Nikolas Cruz, the 19-year-old who allegedly killed 17 people at Marjory Stoneman Douglas High School in Parkland, Florida, on Wednesday, is said to have done so with an AR-15, a weapon the National Rifle Association refers to as “America’s Most Popular Rifle.”
Cruz, and pretty much any other civilian, can legally (and if not legally, easily) purchase this terrifying assault rifle. Which is bizarre. Only in the U.S. would the military’s assault weapon of choice be easily accessible to, and wildly popular among, civilians.
Versions of the AR-15 have been the U.S. military's standard-issue assault rifle in every war since Vietnam. But only in the past dozen years have semi-automatic models become a fixture of American life. Gun-makers – emboldened by Congress and cloaked in the Second Amendment – have elevated the AR-15 into an avatar of civilian manhood, independence and patriotism. In the process, this off-patent combat rifle has become an infinitely customizable weapon platform that now accounts for nearly one in five guns sold in America.
Rewind to the history behind the AR-15 becoming the military’s weapon of choice, and you’ll run into chill-inducing paeans to its destructive potential.
[T]he Advanced Research Projects Agency (ARPA) – the tech-focused Pentagon arm today known as DARPA – ... assure[d] the AR-15's future as a combat weapon. It lobbied Pentagon brass to secure 1,000 rifles for use by South Vietnamese troops and their American special-forces trainers in 1961. The rifle surpassed all expectations in combat. And by August 1962, ARPA had issued a confidential report on the weapon's performance in war.
[I]t was the killing power of the AR-15 that turned the heads of Pentagon bureaucrats and congressional appropriators alike. The battlefield testimonials included in the ARPA report are horrific: One describes an Army Ranger killing a Viet Cong soldier at about 15 meters with a three-round burst. "One round in the head – took it completely off," it reads. "Another in the right arm, took it completely off, too. One round hit him in the right side, causing a hole about five inches in diameter." Each shot was a killer: "Any one of the three would have caused death."
The AR-15 was designed to inflict maximum damage as quickly as possible. It isn’t a hunting weapon; it’s not a self-defense measure.
The AR-15 assault rifle was engineered to create what one of its designers called "maximum wound effect." Its tiny bullets – needle-nosed and weighing less than four grams – travel nearly three times the speed of sound. As the bullet strikes the body, the payload of kinetic energy rips open a cavity inside the flesh – essentially inert space – which collapses back on itself, destroying inelastic tissue, including nerves, blood vessels and vital organs. "It's a perfect killing machine," says Dr. Peter Rhee, a leading trauma surgeon and retired captain with 24 years of active-duty service in the Navy. … "A handgun [wound] is simply a stabbing with a bullet," says Rhee. "It goes in like a nail." With the high-velocity rounds of the AR-15, he adds, "its [sic] as if you shot somebody with a Coke can."
Sandy Hook, Aurora, San Bernardino, and Orlando: each one of these mass shootings was perpetrated using a version of the AR-15.
Cruz hadn’t even reached drinking age. The Miami New Times notes that his behavior at school and violent posts on social media had already spurred concerns. Neither fact impinged on his ability to secure an assault rifle.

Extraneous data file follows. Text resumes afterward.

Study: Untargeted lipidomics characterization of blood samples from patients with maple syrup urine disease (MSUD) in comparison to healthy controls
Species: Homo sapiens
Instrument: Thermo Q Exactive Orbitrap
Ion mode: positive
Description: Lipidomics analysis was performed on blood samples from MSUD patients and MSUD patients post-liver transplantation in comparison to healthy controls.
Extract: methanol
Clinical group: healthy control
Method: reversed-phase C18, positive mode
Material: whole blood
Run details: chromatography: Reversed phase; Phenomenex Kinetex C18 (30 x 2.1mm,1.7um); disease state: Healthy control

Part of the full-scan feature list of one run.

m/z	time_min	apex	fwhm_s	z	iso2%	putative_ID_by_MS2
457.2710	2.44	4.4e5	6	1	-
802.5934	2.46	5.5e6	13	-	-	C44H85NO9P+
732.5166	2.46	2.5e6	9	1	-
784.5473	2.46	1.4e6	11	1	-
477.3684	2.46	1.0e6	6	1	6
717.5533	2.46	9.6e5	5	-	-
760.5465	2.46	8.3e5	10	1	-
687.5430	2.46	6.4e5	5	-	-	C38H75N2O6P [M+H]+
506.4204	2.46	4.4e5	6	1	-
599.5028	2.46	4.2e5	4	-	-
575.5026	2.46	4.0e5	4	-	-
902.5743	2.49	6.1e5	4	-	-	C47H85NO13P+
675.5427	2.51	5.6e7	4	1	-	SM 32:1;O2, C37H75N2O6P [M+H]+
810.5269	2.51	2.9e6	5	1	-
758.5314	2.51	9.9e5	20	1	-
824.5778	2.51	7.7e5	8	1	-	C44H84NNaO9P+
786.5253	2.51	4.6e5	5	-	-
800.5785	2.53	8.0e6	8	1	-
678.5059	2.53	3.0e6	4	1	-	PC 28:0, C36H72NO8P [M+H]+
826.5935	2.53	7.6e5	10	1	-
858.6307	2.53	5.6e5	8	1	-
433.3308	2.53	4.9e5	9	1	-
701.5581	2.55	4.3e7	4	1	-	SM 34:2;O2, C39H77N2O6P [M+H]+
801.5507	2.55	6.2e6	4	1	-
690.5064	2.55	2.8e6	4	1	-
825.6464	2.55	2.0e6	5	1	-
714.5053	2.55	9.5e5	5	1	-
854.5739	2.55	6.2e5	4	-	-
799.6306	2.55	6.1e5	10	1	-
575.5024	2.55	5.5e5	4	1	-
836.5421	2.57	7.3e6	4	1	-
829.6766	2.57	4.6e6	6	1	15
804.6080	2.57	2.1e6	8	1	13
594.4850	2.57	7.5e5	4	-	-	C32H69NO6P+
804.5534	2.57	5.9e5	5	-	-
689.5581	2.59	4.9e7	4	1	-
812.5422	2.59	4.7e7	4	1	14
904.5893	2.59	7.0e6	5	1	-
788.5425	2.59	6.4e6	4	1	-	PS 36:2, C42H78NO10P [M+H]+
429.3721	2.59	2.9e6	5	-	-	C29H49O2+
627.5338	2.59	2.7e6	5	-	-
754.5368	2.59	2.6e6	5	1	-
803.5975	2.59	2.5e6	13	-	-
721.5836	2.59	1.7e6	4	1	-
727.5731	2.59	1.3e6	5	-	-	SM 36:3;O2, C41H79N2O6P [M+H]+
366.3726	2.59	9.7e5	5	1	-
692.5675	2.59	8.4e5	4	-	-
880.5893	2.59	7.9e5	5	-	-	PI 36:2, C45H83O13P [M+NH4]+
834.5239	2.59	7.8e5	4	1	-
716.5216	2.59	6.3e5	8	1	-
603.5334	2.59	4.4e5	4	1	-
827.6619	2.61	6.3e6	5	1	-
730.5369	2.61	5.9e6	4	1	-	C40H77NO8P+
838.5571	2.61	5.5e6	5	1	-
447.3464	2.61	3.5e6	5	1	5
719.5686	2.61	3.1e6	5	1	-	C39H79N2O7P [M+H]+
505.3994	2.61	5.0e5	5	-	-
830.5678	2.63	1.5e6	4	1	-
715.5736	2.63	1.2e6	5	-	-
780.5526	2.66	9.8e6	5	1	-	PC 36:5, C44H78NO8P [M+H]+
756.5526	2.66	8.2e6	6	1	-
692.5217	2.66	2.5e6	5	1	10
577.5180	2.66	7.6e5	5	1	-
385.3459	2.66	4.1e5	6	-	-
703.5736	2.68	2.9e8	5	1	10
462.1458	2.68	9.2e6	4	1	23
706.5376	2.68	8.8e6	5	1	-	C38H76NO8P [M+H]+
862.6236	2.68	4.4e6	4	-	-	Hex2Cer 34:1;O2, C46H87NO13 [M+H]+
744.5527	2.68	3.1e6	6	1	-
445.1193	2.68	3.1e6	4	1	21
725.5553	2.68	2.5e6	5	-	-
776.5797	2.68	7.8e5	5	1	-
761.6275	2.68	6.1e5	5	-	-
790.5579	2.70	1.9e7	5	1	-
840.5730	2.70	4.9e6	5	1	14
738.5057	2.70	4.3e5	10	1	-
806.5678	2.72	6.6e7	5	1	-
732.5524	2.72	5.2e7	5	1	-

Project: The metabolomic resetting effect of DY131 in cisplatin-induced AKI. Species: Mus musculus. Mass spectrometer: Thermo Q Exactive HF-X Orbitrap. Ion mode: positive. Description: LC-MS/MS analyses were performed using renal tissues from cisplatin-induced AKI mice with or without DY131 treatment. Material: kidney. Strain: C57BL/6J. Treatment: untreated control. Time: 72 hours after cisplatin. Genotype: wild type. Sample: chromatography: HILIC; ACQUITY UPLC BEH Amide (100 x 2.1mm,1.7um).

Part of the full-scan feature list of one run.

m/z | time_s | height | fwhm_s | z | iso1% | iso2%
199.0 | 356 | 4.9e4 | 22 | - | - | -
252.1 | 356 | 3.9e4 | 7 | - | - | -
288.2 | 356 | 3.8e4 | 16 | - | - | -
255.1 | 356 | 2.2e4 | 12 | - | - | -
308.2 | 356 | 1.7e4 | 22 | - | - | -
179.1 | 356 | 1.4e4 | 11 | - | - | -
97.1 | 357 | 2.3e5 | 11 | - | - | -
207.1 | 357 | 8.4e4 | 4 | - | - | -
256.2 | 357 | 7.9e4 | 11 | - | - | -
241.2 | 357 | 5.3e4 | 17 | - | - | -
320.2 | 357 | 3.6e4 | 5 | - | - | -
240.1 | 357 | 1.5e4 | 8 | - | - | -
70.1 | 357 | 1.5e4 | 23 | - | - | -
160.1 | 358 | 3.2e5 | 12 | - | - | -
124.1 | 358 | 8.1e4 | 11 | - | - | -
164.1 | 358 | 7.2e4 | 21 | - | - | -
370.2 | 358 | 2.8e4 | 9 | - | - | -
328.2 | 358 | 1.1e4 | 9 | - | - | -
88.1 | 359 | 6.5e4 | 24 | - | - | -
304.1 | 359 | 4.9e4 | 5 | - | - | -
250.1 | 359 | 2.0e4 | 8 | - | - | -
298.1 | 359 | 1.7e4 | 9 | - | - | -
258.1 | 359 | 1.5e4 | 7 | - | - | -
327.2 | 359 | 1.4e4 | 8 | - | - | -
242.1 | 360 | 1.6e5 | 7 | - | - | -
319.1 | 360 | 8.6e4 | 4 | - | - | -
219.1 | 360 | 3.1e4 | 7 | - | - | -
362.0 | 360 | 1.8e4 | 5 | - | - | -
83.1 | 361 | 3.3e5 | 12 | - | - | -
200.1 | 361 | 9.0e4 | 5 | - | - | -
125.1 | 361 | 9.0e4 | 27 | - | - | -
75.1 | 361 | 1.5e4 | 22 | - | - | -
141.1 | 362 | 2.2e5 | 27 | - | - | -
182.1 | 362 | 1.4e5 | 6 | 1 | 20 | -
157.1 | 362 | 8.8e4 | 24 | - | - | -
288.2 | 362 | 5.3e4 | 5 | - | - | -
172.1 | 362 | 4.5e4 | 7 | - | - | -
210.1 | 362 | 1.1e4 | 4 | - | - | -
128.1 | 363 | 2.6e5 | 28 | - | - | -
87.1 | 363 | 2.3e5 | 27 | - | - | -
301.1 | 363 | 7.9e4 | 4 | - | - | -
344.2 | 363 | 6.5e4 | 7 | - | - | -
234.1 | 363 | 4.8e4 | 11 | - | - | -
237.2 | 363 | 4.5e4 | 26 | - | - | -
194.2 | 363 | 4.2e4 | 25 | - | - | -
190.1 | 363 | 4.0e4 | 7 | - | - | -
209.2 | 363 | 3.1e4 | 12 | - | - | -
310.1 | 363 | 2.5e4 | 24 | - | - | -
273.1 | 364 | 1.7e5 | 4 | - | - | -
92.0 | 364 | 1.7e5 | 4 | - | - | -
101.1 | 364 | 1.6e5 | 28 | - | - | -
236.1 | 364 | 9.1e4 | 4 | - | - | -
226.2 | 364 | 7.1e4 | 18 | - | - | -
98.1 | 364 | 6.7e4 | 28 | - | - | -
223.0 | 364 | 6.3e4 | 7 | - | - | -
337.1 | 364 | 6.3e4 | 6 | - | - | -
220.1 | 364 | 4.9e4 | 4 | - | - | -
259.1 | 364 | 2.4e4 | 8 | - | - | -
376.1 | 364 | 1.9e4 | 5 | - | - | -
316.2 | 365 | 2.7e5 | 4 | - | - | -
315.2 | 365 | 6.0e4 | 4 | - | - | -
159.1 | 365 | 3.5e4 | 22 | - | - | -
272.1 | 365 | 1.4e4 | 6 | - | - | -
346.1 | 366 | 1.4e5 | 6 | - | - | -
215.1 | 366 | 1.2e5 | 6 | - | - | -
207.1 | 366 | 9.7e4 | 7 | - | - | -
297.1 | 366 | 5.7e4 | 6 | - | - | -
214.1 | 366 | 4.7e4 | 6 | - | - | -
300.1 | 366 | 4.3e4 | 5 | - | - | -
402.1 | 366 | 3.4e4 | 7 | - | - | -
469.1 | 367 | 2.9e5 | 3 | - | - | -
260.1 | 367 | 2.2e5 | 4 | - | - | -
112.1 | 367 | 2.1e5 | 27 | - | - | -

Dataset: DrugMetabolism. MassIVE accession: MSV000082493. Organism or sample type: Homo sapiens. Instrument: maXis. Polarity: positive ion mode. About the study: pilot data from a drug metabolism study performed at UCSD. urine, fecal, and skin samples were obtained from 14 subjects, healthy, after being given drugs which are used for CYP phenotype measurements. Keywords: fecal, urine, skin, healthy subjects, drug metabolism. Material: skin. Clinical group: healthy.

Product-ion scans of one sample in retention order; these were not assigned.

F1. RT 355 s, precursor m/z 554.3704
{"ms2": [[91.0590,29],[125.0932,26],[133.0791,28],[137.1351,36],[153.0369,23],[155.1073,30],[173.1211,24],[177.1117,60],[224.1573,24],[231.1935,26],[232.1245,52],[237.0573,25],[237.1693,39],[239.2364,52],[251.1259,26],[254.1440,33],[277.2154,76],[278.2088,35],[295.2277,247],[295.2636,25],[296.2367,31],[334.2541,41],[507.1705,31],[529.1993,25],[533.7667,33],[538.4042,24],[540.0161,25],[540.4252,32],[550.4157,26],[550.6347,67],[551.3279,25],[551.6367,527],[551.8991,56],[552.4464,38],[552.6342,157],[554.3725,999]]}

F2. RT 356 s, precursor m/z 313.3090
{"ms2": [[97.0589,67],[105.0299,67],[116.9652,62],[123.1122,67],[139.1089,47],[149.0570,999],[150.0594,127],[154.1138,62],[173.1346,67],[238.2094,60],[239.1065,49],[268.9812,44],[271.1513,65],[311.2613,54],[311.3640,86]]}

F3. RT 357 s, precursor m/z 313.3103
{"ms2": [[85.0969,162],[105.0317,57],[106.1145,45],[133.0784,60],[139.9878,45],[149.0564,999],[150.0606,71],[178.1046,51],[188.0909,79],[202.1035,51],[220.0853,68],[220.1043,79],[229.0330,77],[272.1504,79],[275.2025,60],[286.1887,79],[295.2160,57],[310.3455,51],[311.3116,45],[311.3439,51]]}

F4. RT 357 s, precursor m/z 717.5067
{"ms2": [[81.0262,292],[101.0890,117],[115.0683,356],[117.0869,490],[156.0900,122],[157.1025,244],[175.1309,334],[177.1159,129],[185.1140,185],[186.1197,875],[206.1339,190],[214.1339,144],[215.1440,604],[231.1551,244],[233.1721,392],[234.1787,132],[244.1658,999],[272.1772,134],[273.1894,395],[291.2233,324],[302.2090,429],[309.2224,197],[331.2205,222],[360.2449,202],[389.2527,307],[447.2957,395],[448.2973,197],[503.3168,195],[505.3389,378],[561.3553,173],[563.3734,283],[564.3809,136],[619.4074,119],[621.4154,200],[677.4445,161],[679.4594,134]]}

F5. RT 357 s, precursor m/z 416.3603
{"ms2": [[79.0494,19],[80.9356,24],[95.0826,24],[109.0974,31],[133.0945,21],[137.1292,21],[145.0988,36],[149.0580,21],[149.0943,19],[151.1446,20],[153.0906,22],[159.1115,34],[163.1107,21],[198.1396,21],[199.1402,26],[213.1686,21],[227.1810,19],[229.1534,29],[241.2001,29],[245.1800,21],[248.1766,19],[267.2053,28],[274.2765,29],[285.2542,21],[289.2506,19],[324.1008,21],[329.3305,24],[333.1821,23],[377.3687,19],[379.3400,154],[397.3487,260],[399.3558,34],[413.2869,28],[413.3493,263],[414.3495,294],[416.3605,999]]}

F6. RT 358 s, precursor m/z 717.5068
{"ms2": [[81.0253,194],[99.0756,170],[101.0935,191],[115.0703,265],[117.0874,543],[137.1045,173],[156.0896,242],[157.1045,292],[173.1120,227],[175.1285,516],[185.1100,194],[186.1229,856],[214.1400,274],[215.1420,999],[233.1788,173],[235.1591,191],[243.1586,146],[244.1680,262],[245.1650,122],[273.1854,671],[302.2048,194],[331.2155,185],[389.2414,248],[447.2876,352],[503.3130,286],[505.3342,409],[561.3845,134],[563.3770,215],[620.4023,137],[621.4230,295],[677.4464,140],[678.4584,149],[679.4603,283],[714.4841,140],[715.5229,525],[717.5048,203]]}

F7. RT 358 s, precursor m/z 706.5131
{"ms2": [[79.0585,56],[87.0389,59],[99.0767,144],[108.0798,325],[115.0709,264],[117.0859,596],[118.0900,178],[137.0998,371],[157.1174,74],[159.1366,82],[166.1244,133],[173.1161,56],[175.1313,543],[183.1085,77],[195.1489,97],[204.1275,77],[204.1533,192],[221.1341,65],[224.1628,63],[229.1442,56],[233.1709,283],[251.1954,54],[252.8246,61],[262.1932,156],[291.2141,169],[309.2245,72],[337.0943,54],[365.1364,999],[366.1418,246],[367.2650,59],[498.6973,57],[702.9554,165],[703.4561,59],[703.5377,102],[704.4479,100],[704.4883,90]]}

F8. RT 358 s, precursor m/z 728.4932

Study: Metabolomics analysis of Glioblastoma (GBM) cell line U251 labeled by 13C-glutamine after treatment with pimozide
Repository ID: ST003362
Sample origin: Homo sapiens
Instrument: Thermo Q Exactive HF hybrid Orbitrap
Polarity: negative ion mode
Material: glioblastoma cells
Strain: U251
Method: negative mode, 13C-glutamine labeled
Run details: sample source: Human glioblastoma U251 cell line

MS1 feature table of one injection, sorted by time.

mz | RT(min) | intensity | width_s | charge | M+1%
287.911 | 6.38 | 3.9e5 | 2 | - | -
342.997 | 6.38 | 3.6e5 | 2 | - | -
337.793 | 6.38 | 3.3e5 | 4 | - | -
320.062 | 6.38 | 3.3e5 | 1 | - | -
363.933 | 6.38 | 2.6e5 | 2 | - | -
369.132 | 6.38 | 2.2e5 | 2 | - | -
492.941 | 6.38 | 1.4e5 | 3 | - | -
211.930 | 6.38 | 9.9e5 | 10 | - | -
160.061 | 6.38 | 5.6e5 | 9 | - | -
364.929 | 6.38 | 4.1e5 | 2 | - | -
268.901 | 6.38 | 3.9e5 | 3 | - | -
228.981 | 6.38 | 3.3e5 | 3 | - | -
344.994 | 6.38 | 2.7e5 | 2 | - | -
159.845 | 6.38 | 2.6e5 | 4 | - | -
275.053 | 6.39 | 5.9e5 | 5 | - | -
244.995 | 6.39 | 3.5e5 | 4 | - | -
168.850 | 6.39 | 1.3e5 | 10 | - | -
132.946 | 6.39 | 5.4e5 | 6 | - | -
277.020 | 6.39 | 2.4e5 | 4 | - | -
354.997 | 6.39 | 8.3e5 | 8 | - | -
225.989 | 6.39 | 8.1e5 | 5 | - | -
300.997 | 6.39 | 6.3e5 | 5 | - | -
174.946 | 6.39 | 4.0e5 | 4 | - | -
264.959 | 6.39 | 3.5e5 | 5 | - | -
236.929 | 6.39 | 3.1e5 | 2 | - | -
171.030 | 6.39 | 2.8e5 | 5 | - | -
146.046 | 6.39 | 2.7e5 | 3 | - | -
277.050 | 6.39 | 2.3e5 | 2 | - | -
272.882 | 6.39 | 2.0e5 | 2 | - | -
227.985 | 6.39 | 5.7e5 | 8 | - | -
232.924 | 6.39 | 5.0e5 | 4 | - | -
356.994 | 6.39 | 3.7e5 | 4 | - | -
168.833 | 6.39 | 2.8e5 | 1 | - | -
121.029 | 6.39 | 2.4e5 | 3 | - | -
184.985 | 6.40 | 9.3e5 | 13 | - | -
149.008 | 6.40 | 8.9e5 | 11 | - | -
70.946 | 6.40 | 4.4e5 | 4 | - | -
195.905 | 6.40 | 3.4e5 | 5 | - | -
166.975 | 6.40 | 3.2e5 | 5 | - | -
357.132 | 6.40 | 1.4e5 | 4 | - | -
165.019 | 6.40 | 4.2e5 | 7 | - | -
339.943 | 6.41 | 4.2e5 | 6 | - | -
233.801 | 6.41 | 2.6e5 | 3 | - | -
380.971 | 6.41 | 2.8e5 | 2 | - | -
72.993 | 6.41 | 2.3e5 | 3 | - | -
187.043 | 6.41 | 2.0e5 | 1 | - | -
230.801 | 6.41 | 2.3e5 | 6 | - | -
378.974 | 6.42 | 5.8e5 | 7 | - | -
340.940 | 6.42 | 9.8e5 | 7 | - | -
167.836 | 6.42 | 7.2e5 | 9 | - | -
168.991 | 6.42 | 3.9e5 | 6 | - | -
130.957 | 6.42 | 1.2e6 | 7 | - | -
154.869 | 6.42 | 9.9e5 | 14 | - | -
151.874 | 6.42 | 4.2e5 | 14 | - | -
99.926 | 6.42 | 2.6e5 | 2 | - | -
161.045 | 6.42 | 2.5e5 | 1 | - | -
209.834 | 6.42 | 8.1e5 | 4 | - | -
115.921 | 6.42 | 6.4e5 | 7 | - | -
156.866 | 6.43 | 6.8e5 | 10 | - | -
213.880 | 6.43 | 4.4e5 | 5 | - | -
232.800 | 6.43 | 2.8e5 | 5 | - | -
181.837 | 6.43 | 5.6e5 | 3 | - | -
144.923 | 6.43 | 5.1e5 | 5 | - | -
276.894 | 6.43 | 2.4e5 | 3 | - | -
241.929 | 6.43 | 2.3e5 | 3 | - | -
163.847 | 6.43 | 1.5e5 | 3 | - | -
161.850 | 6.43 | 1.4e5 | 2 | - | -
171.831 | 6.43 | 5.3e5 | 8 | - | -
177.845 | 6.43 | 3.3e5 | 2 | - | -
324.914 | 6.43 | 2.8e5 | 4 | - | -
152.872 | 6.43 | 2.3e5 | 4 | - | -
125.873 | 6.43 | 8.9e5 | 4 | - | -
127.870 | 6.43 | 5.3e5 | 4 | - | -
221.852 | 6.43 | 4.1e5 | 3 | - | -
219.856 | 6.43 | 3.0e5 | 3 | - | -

Cruz made it abundantly clear that he wanted to harm people and that he was obsessed with getting the weapons to do so.
Yet nothing in Florida's gun laws — which have been loosened by decades of NRA-funded Republican control to the point they barely exist — would prevent him not only from buying guns but also from buying the most deadly military-style weapons available on the market.
Beyond online and on-campus behavior, Cruz may have even associated with and participated in trainings by a white supremacist group, the Republic of Florida. This, too, does more than hint at a propensity for violence. The Anti-Defamation League offers a terrifying rundown of the ROF:
The alt right white supremacist group borrows paramilitary concepts from the anti-government extremist militia movement (not itself a white supremacist movement). ROF describes itself as a “white civil rights organization fighting for white identitarian politics” and seeks to create a “white ethnostate” in Florida. Most ROF members are young and the group itself is only a few years old.
For his part, Trump has been riling up racists—sorry, “white identitarians”—and encouraging violence even as he works to make it easier to get and wield assault weapons.
Before the election of Donald Trump, the legal tide had been turning. Federal courts had backed state laws limiting the deadliness of the AR-15. The Supreme Court even let stand a local ordinance banning them outright. The NRA would never admit it, says Adam Skaggs, litigation director for the Law Center to Prevent Gun Violence, but current precedent is clear: The Second Amendment, he says, "is not violated by a law that says you can't walk down the street with an AR-15 and a 30-round magazine."
Now, the future of civilian assault rifles looks much more secure. Trump, helped to the White House by millions in advertising paid for by the NRA, is poised to overhaul the federal judiciary to the gun lobby's specifications.
Trump’s quest to pack the judiciary—the most critical branch of late when it comes to gun safety—with judges who will lift rather than uphold gun restrictions is a much, much greater threat than any lawmaker’s bluster. Legislation can be repealed, but federal judges enjoy lifetime appointments.